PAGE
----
Count it all joy, my brothers, when you meet trials of various kinds, for you know that the testing of your faith produces steadfastness. And let steadfastness have its full effect, that you may be perfect and complete, lacking in nothing.  (James 1:2-4)

Here is a very good comment/observation from an abuse survivor in response to  Scriptures that are often used against abuse victims, pressuring them supposedly with God’s authority to remain in the abuse:

One that makes me hurt is James 1:2-4. I thought this meant that my marriage was a trial that I was meant to endure for as long as I lived, and that if I made it to the end of my life enduring his abuse that it would magically turn me into a better person. ?? I still wonder to this day — how long is a “trial” supposed to last? Our whole lives?

According to some pastors/authors/Christians the answer to this question “how long?” is, forever, at least for the duration of this life. Here is a quote from a well known pastor, author, and conference speaker:

Perhaps you’ve heard me say it, and I will say it again, and I’m sure that I will say it again in the future, that the real purpose of marriage is not happiness. The real purpose of marriage is holiness. And if you get some happiness thrown in, that’s good, but it is really holiness that God is after. And that holiness means that we are taught patience, we are taught love, we are taught long suffering, we are taught lessons in forgiveness—all of these things that we would never know unless God brought some difficulty into our lives. And sometimes the difficulty that He brings into our lives, unfortunately, happens to be our mate. (Erwin Lutzer)

Oh yeah, thanks a bunch Mr. Famous Pastor. This is a worse than clueless remark that fails to take the issue of abuse into account. In fact, I think I would disagree with this teaching even in non-abusive marriages. I don’t think it is a biblical doctrine that the real purpose of marriage is not happiness, but holiness. God gave Adam and Eve to each other primarily because “it was not good for the man to be alone.” Lutzer makes it sound like the more conflict is in your marriage the better suited it is to make us holy!! I wonder what his wife thinks about his concept of wedded bliss?

Anyway, the problem here is that Scripture must NEVER be interpreted in isolation from the rest of Scripture. That is to say, you cannot just take a verse or a few verses and turn them into a kind of universal apply-this-passage-in-every-case-in-the-very-same-way carved in stone rule. Who is writing? To whom are the verses being addressed? These details and more must be considered.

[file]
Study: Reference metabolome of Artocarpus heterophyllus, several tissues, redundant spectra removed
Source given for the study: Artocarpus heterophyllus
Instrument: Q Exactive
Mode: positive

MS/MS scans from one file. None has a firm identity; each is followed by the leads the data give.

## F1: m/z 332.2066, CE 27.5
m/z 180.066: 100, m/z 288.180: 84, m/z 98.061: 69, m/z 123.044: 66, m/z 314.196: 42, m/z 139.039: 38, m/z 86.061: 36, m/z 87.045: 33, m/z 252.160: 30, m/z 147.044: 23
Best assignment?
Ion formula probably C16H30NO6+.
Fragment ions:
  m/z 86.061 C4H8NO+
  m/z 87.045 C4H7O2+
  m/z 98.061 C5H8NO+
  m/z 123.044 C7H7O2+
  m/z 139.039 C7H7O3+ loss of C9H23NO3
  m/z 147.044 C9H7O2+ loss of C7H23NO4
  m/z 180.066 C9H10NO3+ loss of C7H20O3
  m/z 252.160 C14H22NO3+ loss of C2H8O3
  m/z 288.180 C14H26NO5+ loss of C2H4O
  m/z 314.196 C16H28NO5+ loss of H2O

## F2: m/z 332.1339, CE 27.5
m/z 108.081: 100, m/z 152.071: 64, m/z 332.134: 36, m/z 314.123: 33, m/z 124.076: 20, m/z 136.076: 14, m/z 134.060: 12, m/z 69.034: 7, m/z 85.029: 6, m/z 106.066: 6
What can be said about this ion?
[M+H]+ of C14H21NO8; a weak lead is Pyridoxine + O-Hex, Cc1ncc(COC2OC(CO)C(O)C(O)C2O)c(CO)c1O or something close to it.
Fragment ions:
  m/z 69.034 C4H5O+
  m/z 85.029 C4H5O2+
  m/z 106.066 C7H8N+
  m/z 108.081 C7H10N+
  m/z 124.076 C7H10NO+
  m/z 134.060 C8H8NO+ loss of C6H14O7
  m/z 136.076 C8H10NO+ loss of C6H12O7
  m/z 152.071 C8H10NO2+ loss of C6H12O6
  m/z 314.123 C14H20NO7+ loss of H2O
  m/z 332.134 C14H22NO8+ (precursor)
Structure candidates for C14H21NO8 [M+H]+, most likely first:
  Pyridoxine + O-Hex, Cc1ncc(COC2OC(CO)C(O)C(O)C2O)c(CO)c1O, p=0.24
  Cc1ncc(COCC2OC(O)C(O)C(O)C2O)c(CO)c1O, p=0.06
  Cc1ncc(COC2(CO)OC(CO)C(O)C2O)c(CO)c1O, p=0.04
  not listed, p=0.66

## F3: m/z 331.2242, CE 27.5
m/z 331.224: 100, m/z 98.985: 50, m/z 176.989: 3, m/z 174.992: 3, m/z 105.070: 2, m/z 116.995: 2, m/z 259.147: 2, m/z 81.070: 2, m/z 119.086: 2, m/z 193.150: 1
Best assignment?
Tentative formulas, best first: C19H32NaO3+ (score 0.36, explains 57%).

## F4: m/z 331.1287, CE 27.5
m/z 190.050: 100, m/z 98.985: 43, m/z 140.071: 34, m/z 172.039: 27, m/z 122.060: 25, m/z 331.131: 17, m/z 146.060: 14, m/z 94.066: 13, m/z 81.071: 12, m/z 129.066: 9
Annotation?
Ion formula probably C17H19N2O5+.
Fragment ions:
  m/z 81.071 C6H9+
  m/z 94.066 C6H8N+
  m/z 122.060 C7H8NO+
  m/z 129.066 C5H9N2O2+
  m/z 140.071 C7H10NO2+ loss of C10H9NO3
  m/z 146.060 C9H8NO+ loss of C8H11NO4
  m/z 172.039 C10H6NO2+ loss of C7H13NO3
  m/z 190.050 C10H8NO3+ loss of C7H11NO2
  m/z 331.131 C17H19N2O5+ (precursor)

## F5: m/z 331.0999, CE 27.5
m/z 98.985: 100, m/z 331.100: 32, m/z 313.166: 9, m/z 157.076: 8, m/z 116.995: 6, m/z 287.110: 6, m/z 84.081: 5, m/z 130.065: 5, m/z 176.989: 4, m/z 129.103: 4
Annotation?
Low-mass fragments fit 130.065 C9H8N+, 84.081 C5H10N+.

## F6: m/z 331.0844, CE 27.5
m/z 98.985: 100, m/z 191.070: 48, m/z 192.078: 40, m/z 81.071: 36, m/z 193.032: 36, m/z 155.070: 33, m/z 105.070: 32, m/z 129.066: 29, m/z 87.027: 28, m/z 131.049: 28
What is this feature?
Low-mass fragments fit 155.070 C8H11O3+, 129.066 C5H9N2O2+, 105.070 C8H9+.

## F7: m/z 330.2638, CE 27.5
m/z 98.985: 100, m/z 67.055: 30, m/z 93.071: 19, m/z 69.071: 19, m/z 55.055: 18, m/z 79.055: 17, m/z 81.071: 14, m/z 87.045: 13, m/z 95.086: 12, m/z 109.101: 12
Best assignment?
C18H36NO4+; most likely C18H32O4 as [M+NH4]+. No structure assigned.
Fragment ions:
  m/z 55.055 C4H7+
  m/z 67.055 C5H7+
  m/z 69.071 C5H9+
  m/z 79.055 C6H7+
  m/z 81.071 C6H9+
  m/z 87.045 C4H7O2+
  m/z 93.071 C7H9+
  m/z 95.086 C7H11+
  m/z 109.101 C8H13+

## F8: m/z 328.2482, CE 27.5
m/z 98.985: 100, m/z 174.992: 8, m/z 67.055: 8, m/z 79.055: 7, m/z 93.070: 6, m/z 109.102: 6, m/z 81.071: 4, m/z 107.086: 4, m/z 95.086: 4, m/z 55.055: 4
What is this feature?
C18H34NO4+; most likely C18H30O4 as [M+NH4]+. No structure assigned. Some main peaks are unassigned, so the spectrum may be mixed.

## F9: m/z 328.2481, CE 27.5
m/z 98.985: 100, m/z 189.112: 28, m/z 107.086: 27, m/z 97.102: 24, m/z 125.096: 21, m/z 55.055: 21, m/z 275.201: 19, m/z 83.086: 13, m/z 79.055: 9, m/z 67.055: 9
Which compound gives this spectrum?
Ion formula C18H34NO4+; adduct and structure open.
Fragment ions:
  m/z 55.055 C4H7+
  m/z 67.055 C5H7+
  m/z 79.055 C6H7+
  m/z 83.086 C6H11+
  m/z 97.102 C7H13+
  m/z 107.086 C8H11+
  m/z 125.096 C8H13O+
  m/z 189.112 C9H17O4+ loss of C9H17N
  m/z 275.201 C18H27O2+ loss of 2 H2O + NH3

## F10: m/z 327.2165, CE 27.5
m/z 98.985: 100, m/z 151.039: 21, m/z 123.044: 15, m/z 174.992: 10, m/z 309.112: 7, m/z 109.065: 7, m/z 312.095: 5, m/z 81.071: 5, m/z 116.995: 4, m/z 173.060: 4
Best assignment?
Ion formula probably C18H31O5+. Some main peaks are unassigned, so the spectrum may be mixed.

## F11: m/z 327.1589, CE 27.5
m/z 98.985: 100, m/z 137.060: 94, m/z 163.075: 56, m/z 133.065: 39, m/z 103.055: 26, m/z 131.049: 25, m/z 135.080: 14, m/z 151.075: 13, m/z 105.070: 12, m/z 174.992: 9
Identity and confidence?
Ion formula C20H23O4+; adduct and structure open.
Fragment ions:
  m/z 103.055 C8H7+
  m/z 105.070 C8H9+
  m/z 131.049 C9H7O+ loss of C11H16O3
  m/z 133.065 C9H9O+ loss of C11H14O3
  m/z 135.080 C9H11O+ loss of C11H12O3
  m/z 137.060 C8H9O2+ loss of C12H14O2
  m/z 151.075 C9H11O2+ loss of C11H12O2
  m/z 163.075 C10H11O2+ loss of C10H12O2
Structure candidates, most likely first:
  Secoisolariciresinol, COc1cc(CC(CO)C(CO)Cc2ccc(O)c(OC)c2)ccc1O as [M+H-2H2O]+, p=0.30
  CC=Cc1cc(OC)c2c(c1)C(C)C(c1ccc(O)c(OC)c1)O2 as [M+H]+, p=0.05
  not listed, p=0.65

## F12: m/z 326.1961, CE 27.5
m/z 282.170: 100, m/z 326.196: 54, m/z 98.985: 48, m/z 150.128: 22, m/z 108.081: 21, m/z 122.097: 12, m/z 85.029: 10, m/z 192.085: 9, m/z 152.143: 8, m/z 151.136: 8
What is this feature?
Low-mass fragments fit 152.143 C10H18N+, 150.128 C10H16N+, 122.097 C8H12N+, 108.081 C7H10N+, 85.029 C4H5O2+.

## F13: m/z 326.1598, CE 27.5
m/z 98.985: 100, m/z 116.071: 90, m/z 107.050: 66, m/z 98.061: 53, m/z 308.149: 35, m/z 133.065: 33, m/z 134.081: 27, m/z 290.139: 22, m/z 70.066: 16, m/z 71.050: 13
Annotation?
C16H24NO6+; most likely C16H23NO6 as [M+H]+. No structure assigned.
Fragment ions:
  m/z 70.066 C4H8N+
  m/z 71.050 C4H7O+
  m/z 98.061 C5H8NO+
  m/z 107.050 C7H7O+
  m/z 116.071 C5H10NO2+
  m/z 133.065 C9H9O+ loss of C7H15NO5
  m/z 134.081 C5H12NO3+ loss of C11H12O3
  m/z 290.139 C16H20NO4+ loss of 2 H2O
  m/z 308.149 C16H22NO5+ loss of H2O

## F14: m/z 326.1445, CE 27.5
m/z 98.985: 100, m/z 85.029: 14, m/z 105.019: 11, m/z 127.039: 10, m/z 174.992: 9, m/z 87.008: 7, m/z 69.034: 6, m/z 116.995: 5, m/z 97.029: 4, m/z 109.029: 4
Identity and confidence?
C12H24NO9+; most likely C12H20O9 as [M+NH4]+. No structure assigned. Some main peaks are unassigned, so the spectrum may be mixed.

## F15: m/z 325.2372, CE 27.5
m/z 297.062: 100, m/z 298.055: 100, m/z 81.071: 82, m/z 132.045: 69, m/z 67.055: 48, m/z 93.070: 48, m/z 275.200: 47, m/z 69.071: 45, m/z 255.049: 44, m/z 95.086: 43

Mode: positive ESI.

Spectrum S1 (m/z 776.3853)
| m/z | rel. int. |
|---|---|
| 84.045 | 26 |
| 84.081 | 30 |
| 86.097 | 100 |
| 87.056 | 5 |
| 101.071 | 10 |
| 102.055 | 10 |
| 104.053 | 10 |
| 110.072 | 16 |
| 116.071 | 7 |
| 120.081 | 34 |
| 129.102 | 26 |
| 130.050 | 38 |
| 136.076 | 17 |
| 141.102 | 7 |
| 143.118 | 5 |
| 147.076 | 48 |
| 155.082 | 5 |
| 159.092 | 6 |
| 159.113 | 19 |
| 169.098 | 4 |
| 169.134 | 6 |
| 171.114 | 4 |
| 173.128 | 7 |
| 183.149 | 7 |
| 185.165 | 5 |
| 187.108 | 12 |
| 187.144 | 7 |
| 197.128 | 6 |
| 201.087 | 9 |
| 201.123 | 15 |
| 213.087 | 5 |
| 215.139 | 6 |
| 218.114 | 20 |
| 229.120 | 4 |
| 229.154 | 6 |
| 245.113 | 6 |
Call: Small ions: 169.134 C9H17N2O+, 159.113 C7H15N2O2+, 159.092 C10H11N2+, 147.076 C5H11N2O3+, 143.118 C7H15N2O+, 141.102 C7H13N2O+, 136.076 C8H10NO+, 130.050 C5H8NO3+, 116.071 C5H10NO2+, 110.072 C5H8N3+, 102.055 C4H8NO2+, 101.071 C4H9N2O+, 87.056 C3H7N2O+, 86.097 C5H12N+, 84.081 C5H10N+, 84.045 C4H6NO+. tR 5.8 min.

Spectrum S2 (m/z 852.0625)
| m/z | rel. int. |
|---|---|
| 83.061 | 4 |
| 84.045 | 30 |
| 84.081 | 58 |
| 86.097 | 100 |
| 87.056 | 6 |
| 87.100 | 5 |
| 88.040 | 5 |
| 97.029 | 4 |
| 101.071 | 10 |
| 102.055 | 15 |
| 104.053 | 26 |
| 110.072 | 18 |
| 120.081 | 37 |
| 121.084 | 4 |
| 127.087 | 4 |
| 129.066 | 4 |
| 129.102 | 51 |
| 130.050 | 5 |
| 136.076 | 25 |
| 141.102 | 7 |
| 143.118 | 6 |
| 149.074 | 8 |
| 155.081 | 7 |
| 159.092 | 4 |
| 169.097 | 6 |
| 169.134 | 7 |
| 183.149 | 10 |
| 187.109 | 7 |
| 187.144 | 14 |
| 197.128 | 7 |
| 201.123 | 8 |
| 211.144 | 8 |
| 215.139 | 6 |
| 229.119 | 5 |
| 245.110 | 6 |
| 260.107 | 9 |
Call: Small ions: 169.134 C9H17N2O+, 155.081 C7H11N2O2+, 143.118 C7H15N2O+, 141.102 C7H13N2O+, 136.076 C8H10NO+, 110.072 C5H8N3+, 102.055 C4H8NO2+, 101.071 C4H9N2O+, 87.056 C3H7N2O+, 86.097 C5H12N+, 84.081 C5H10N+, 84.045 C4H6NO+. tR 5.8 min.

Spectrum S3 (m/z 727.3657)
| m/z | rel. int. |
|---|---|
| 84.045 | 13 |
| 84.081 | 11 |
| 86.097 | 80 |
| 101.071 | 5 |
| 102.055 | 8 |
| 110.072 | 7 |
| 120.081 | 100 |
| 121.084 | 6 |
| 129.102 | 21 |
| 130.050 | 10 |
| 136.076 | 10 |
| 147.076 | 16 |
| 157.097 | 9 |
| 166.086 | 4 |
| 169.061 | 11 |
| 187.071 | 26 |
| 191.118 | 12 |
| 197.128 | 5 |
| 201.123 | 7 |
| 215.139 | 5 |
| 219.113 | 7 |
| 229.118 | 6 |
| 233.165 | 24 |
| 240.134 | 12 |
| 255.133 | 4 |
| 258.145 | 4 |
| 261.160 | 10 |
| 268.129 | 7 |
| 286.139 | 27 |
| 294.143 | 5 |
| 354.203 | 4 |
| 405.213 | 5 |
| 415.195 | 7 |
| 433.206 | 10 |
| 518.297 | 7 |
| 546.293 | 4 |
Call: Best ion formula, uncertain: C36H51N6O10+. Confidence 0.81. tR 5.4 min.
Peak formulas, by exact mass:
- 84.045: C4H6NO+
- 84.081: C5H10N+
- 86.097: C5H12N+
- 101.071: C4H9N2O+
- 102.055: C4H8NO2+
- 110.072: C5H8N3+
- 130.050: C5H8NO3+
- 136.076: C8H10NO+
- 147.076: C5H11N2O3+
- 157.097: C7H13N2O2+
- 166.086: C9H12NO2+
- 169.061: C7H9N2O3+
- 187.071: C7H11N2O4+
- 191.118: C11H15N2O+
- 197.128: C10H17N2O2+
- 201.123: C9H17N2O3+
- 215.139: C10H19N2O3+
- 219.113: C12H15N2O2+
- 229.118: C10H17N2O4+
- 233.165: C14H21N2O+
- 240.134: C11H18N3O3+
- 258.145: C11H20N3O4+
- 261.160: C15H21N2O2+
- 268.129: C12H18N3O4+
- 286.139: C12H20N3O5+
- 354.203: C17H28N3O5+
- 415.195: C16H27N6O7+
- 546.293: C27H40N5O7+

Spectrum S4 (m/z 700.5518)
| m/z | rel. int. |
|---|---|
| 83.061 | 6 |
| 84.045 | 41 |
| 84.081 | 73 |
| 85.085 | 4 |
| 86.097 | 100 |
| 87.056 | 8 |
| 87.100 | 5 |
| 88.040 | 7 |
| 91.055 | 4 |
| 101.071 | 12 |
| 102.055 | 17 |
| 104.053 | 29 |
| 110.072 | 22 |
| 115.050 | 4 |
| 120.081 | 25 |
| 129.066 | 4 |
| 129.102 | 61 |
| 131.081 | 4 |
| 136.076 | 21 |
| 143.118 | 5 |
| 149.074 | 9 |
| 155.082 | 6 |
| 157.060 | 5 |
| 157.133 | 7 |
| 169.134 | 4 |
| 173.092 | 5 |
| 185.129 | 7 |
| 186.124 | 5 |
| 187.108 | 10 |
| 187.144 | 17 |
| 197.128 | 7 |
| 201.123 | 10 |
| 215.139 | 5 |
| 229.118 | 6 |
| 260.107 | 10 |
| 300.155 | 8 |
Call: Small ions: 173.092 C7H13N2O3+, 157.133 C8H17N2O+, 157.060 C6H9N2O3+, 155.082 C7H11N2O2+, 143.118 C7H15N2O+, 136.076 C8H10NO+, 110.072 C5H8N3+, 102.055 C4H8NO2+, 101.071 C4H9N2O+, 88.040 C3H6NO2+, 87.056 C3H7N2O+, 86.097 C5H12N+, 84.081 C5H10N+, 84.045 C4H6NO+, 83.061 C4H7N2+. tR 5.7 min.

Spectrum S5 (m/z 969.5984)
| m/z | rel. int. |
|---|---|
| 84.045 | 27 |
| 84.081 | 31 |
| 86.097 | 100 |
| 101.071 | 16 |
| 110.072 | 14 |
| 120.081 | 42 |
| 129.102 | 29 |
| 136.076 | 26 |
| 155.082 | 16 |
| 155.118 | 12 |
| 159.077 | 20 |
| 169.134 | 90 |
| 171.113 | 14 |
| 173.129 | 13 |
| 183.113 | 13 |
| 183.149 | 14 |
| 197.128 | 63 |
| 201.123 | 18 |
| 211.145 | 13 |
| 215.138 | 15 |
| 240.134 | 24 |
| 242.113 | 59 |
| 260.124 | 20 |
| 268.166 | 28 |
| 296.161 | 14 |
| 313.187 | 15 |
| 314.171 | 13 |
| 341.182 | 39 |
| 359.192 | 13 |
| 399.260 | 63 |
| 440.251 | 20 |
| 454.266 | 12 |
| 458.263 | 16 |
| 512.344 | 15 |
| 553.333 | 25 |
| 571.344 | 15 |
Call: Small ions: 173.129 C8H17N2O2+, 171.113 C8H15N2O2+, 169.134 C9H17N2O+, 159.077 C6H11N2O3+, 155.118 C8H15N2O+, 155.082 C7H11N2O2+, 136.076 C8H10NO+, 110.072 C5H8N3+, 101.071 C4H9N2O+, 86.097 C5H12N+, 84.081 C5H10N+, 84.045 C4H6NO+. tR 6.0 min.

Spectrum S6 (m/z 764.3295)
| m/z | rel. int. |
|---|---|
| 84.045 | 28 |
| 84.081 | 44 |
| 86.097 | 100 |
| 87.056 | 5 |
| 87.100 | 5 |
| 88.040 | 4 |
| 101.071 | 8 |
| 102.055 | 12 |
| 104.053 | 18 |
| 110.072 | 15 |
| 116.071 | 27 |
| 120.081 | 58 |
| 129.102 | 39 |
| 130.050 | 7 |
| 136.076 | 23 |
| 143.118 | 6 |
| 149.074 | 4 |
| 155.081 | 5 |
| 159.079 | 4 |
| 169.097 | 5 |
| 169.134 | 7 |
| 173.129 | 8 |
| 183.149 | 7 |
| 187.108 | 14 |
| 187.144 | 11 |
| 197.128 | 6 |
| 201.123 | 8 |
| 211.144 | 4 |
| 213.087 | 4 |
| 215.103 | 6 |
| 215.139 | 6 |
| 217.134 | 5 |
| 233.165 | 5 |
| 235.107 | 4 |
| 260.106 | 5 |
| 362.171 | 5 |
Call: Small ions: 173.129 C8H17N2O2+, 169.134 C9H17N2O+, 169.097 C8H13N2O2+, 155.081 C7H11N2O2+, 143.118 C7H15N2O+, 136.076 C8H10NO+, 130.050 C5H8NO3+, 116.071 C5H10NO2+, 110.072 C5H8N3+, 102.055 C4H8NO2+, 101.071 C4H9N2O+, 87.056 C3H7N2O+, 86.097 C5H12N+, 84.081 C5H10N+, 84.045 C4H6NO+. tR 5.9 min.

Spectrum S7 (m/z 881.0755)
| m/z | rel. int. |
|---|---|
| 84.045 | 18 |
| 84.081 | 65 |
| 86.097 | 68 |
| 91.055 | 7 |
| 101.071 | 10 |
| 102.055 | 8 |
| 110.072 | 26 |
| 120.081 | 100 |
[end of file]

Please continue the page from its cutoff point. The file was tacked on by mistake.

In this case, James (the brother of the Lord Jesus) is writing to Christians throughout the Roman Empire who are suffering. Probably primarily suffering persecution for their faith. Many of them were Jews and when a Jew chose to follow Christ, all hell came down upon him at the hands of his Jewish family, prior friends, the synagogue and so on. The earliest persecutions of believers came from the Jews, not from Caesar. This was all very intense and painful and grievous to endure. You could have your property seized. Ex-communicated from the Temple and from society. (Hey, that sounds a whole lot like the kind of thing abuse victims suffer today when they determine to leave an abuser!).

Now, let’s ask this question — Do people who are in that kind of suffering, that kind of persecution, have a choice to escape it? Or are they pretty much “stuck”?  I propose to you that the answer is, they are pretty much stuck. Where are they going to go? To whom are they going to go, besides to one another? I suppose many small early local churches consisted of people who had lost everything and now turned to Christ and to one another. And James is writing to encourage them. He tells them that in spite of being in the suffering they are in, they can take great joy in the fact that their faith in Christ still holds, that the Lord, in fact, is going to use this suffering to make their faith even stronger and make them shine more perfectly with the glory of Jesus. What James is NOT doing is telling them, “Now you be sure that you remain right in that persecution, even if you have a way out, because God uses persecution and suffering for your good. So stay there. It’s His will.”

We actually find other NT texts (Old Testament as well) that show us that it is a very good thing, and perfectly permissible, for a Christian to escape persecution and suffering when they can:
Each one should remain in the condition in which he was called. Were you a slave when called? Do not be concerned about it. (But if you can gain your freedom, avail yourself of the opportunity.) (1 Corinthians 7:20-21)
Devout men buried Stephen and made great lamentation over him. But Saul was ravaging the church, and entering house after house, he dragged off men and women and committed them to prison. Now those who were scattered went about preaching the word. (Acts 8:2-4)

We could go on citing examples. You can think of others. Jesus Himself escaped persecutors, as did Paul many times, such as when he went over the wall in a basket.

James instruction is an encouragement, not a command!  “Count it all joy” does not mean “Get that smile back on your face now!” It means, “Don’t despair even in the most difficult and grievous times. The Lord is at work. He is going to use this all for His glory and for your good.” And when a way of escape opens, well:
No temptation has overtaken you that is not common to man. God is faithful, and he will not let you be tempted beyond your ability, but with the temptation he will also provide the way of escape, that you may be able to endure it. (1 Corinthians 10:13)
So count the abuse all joy, for your sanctification, and then run out through the first open door you see!